It was a combination. It wasn’t like something happened in my family like my mom passed or something like that. I would say the icing on the cake there that made it explode was I was not sleeping well. Sleeping is super important. I was not eating well. You add those things together and eventually your system, or at least my system is like a balloon popping.

I know that everybody is thinking, “There are times when I’ve been feeling stressed. I feel my heart in my throat. I feel that there are those times when I couldn’t sleep and sometimes for days. They made me start using some medication, alcohol, or something like that to calm myself down, and then doing that over and over again.”

Certain people used different medications and so forth but I think we’ve all felt stress, anxiety, and sleeplessness. I guess the big thing is that we don’t know when too much is too much. There are no lungs about to explode that say, “You need to stop now. You need to take a break. You need to go on vacation.” Let’s jump back into your story. Now, you’re getting help. How did they help you cope with this?

People Strategy Forum | Shawn Lesser | Workplace Mental Health

Workplace Mental Health: We just don’t know when too much is too much.


Getting Help

Let me jump backward for a second from what you said. I was at a ten. I was at a very bad spot but everybody at some point in their life is at a 2, 4, 6, or whatever it is. That’s human nature. The psych ward is not a place where you get bitter. The psych ward is a place where you get into a car accident and they put you in the emergency room. They try to stabilize you. That’s fine. They’re going to stabilize you so that you are not a threat to yourself or a threat to others.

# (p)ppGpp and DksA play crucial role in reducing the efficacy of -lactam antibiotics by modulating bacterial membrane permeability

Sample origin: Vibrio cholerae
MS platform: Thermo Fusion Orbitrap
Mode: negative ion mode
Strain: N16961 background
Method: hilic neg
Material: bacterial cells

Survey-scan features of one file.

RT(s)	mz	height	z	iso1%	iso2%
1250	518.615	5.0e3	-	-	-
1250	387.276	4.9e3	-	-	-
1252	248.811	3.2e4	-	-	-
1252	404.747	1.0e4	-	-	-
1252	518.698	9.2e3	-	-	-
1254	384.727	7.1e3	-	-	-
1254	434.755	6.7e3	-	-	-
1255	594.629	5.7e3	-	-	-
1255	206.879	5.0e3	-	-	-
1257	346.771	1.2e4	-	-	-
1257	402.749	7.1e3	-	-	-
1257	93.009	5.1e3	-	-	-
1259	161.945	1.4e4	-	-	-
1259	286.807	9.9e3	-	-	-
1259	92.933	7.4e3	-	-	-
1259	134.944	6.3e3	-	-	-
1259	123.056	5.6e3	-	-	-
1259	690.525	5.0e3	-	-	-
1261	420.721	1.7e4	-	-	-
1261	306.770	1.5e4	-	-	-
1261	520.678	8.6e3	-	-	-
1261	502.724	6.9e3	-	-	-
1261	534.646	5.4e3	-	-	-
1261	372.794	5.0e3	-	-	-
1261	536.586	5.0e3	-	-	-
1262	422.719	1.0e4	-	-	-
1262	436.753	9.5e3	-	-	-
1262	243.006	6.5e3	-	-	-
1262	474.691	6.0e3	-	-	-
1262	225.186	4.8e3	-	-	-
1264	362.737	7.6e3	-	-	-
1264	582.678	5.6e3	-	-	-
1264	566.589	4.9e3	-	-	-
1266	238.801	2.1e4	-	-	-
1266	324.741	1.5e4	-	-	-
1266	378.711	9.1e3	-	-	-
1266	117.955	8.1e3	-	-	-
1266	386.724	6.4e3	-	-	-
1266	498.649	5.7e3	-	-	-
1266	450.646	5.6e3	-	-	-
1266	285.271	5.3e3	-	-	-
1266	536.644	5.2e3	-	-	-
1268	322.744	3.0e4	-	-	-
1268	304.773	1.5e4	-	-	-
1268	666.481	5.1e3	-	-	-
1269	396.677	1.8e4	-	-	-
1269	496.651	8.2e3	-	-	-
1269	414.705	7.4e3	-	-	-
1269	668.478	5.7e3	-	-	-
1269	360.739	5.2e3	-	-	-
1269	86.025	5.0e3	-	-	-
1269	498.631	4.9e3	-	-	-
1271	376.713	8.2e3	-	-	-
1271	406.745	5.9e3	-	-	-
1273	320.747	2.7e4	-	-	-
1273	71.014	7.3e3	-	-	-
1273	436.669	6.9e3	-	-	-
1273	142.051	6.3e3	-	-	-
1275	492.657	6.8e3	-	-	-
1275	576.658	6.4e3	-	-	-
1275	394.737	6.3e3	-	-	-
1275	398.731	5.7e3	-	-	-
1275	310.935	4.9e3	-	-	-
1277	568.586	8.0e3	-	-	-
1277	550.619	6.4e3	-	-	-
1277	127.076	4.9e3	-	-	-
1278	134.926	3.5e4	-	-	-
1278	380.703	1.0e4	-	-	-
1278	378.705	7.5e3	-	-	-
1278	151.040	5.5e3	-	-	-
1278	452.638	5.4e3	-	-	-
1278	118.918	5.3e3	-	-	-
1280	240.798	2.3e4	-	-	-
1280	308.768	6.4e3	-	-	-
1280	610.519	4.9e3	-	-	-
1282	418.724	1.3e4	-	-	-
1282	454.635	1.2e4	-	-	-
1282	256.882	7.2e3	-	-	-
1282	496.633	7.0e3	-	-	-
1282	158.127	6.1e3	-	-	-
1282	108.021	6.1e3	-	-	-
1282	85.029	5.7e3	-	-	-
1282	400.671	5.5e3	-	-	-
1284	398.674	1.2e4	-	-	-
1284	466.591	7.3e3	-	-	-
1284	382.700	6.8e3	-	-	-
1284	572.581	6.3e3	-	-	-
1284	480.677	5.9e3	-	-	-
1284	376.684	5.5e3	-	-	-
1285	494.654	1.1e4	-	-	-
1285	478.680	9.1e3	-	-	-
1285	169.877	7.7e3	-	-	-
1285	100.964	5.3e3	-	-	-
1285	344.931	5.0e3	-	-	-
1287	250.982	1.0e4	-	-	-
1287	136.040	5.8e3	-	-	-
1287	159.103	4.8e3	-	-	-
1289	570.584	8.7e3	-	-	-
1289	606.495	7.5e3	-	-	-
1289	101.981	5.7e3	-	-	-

What helped me in my journey and this is also a big part of the foundation and it’s what we do around conversations and community. There is no instant fix, but those were two parts. What do I mean by that? I was in the psych ward, but I also went to two other treatment centers. One in Weimar, California, and another one in Hollywood, Florida. I met so many people that are all younger and older who had the same experience that I had.

I’d hear their stories and then there’s something about hearing their stories and you can relate. It didn’t matter if they were 18 or 98, you still can relate to their stories. A big part of that was having that community and now having that community at home. That’s what we’re trying to do with the foundation is bring people together in a community because if you have a safe place where people can talk about these things, you don’t feel like you’re judged because a lot of times you’re like, “I can’t talk about this.”

People Strategy Forum | Shawn Lesser | Workplace Mental Health

Workplace Mental Health: The psych ward is not a place where you get better. They put you in there to try to stabilize you.


That was a big part. Again, it was hearing the conversations, and from the conversations came the community. What happened next was I was in the treatment center. I got out. I went home. At that time, I was 54 and my wife was home. My kids were there. My mom’s 82. She came down from Long Island. They were all on Shawn’s watch for 24-hour or 12-hour shifts. It was January 3rd. I was like, “I’m feeling a little bit better. I’m going to go back to work right.” I had two partners at the firm and sometimes things don’t work out with partners. I got bought out of my firm and that’s nice.